Commentary

Video... Is Served

Be they publishers, advertisers or consumers, everyone's mad for video. Higher Internet speeds are giving netizens the concentration of prime-time TV with the freedom of VCRs, leaving publishers and advertisers with the choice to either publish (anything consumers could possibly want online) or perish. Text will no longer suffice. Indeed, Conde Nast Publications--a company with about as much experience in publishing video as Rubbermaid--last week revealed its plans to launch three new broadband video-heavy destination sites next year.

That said, with the help of Unicast's venerable general (manager) Larry Allen, I'll run through some guidelines for you to keep in mind when deploying video ads.

Firstly, it's important to note that most agencies have plenty of experience with video production so long as they're familiar with a popular pastime known as TV. For this reason, broadband video production shouldn't present too huge a conceptual leap.

Now it's time for the thinking caps. Identify a video asset that can translate to the interactive environment, or conceptualize a creative element to accompany/improve the video.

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Bear in mind, interactive video is not a mere dumping ground for repurposed TV spots. The medium is maximized when concepts are developed that leverage video, which is shot specifically for a Web environment and contains interactive elements within the video.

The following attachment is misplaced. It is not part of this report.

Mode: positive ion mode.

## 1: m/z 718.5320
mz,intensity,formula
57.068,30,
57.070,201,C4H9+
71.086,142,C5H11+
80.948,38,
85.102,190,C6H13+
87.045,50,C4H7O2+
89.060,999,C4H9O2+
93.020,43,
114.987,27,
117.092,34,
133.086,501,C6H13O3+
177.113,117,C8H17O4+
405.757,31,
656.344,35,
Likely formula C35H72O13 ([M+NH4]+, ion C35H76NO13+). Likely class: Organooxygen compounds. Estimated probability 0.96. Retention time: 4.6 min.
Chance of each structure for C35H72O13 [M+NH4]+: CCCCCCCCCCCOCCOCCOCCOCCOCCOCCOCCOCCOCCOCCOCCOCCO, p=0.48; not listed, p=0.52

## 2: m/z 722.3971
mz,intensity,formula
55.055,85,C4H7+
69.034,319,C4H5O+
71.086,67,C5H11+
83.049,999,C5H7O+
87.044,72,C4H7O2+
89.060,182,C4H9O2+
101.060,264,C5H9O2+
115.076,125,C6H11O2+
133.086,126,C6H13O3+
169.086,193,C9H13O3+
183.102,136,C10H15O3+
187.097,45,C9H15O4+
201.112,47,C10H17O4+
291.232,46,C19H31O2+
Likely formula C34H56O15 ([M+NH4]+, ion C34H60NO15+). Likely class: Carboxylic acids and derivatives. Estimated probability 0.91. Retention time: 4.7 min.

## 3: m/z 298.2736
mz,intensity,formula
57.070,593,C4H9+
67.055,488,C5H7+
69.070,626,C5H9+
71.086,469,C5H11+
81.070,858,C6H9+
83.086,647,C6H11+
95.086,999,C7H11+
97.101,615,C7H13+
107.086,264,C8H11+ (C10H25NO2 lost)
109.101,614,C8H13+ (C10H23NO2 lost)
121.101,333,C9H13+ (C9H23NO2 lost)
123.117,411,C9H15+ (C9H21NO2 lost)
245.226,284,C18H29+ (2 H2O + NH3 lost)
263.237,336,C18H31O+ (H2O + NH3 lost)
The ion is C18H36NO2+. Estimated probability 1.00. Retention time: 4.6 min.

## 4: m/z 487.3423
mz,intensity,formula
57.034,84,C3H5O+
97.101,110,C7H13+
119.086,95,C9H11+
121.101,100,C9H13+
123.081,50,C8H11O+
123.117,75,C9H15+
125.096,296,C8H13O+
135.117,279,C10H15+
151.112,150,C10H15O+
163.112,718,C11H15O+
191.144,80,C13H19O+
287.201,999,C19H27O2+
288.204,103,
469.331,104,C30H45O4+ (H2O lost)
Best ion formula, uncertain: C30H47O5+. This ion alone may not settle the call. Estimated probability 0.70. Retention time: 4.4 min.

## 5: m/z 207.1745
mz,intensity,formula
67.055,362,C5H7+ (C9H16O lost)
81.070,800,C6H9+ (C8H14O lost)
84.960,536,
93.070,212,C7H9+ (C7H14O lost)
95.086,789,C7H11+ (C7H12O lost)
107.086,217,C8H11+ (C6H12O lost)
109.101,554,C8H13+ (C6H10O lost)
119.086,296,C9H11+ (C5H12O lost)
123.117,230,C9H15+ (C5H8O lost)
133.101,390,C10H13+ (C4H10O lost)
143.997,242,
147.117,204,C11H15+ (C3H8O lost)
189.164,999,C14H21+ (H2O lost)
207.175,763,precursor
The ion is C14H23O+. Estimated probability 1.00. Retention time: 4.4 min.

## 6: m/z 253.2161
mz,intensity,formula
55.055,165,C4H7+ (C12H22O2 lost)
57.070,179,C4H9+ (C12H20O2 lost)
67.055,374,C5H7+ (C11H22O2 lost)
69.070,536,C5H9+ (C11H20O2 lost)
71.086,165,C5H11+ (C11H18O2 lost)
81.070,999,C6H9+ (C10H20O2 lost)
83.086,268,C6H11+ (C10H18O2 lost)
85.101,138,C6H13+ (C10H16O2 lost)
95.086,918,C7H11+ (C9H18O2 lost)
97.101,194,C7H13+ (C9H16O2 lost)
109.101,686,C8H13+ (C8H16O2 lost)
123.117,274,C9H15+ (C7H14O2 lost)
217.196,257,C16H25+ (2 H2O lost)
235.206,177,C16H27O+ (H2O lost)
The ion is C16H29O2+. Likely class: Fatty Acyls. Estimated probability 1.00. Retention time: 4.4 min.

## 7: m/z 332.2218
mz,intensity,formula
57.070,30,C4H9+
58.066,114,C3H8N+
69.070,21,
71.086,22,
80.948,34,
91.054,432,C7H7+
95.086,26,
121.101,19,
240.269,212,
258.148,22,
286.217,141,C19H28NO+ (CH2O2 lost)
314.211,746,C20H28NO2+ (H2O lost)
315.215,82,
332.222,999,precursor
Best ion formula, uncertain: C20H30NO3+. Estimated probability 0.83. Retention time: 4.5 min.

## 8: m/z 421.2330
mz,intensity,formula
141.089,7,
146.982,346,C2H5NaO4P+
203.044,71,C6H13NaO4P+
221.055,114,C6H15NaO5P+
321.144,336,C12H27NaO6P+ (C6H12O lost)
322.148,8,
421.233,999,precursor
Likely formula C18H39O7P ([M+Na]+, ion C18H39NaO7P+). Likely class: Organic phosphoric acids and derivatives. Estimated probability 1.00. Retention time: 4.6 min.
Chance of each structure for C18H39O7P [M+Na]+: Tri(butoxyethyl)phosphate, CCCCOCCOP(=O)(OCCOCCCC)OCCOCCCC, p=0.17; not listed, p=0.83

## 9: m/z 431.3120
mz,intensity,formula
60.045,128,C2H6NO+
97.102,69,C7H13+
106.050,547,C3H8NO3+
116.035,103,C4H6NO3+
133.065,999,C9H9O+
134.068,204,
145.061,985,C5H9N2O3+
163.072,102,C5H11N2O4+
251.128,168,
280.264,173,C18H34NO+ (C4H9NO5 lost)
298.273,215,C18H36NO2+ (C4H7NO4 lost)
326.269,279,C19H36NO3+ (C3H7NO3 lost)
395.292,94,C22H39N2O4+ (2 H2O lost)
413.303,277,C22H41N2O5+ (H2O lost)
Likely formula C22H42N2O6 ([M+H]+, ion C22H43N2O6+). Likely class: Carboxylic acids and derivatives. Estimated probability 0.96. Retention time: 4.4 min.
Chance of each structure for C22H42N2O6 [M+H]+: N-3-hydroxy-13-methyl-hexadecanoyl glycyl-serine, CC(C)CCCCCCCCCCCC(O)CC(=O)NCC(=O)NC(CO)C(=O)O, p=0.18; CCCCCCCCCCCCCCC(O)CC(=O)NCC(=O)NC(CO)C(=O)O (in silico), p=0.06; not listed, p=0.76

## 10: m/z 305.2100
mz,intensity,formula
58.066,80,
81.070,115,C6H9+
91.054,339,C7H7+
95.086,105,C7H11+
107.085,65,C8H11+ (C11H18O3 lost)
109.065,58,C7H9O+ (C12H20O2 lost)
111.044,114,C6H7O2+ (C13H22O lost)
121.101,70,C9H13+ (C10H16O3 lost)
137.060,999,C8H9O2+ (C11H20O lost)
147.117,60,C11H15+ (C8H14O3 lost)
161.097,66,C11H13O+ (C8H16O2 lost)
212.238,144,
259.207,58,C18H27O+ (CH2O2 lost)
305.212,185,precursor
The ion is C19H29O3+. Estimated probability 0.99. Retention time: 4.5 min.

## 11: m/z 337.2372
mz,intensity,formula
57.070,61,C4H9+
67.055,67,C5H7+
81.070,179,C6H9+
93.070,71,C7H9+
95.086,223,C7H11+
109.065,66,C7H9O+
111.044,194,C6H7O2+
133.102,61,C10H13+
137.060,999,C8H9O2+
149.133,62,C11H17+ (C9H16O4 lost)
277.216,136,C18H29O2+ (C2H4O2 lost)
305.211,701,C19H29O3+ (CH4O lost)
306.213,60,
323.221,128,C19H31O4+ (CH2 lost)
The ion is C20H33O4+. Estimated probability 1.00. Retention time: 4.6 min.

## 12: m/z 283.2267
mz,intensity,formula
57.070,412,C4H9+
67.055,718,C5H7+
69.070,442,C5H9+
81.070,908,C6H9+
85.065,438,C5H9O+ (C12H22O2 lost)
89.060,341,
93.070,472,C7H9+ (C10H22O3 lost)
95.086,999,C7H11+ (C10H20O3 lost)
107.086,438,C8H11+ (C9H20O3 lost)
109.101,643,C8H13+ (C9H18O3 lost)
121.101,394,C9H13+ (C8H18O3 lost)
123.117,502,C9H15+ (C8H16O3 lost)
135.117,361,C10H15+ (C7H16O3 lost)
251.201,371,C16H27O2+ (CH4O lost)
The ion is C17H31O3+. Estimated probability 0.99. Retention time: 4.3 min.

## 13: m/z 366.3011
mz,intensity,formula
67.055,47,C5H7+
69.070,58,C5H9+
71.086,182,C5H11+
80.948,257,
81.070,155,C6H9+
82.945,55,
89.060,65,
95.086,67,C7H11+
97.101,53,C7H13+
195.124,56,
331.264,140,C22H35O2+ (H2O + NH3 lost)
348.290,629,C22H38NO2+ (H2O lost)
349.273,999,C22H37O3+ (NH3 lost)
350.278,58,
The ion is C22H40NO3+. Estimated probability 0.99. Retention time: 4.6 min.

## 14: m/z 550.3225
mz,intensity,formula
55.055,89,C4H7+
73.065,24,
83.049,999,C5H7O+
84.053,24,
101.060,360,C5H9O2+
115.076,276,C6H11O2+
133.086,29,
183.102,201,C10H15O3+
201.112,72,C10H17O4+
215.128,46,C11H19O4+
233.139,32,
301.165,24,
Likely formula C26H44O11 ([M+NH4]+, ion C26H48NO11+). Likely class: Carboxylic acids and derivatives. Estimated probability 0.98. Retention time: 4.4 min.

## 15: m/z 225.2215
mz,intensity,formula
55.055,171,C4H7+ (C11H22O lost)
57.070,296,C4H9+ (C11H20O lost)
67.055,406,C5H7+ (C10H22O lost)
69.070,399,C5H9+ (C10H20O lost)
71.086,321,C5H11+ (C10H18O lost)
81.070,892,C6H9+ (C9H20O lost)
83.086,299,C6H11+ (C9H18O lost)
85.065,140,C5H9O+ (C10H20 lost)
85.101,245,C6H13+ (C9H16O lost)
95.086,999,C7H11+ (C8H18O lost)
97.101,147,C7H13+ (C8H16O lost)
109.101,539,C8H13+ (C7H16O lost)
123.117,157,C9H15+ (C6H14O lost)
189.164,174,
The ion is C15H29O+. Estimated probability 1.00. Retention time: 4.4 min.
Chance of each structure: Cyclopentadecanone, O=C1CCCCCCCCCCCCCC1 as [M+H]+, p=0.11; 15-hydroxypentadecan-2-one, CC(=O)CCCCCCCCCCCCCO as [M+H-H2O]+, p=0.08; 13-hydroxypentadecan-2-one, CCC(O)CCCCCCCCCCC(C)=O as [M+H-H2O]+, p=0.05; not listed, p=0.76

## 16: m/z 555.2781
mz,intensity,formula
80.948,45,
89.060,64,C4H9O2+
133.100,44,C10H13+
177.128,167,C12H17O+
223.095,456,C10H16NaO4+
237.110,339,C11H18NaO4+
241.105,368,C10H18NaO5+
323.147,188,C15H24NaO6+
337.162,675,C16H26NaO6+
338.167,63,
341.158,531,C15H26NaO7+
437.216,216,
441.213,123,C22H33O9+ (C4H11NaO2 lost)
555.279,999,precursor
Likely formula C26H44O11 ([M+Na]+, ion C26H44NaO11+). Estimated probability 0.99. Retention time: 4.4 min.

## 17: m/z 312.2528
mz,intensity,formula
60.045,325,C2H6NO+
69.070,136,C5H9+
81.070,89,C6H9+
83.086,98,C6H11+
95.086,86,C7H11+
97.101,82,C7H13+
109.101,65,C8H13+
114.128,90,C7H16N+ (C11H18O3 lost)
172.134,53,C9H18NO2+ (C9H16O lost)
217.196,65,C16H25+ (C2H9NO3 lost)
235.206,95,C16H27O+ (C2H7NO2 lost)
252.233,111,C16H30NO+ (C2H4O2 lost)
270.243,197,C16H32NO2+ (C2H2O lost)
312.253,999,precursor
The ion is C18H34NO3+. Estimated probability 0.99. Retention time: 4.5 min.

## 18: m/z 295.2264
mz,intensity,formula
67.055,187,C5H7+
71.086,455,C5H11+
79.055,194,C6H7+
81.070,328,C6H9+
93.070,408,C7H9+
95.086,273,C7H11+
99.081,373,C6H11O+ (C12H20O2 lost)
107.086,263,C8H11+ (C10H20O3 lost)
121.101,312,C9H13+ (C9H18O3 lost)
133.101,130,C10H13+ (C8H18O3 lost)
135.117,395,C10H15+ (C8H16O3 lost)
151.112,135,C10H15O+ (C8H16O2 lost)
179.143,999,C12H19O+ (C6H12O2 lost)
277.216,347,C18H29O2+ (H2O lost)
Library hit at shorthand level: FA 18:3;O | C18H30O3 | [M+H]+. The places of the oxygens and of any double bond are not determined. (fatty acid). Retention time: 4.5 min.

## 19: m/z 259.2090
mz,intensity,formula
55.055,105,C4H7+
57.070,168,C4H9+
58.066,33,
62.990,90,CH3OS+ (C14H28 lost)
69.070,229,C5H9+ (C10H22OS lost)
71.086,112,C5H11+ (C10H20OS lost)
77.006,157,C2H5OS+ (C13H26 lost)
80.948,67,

Allen recommends shooting the video in digital format to take advantage of the scale and cost efficiencies it can provide. By shooting and editing digital video, one can develop the standard 30-second spot, but more importantly create multiple interactive concepts efficiently with a series of hidden "easter eggs" or additional video vignettes built into the storyline.

Interlacing flash, 3-D and high-resolution images with the video (once production is complete) gives consumers a heightened engagement experience. Some other features that are beneficial or can drive viral buzz are "click to full screen," "e-mail video," and "data capture" integrated directly into the video experience.

Upon final integration of the creative, a full service rich media provider can help deploy the video ad units. One of the biggest challenges marketers face with video online is consistent quality. Many publishers encode video to different specifications leading to varying ad quality for the end user. This is especially true with in-stream pre-roll advertisements. By leveraging a rich media provider, the marketer will get the highest quality video delivery experience consistently across the various ad formats and publishers on the media plan.

When employing a rich media provider, be sure it can provide key engagement metrics like ad display time, detailed user interactions, and a frequency index. These metrics provide the marketer with the ability to assess performance of the creative and determine its contribution to branding and direct response. By comparing performance among the different creative executions you can adjust delivery based on audience and context to ensure optimal performance.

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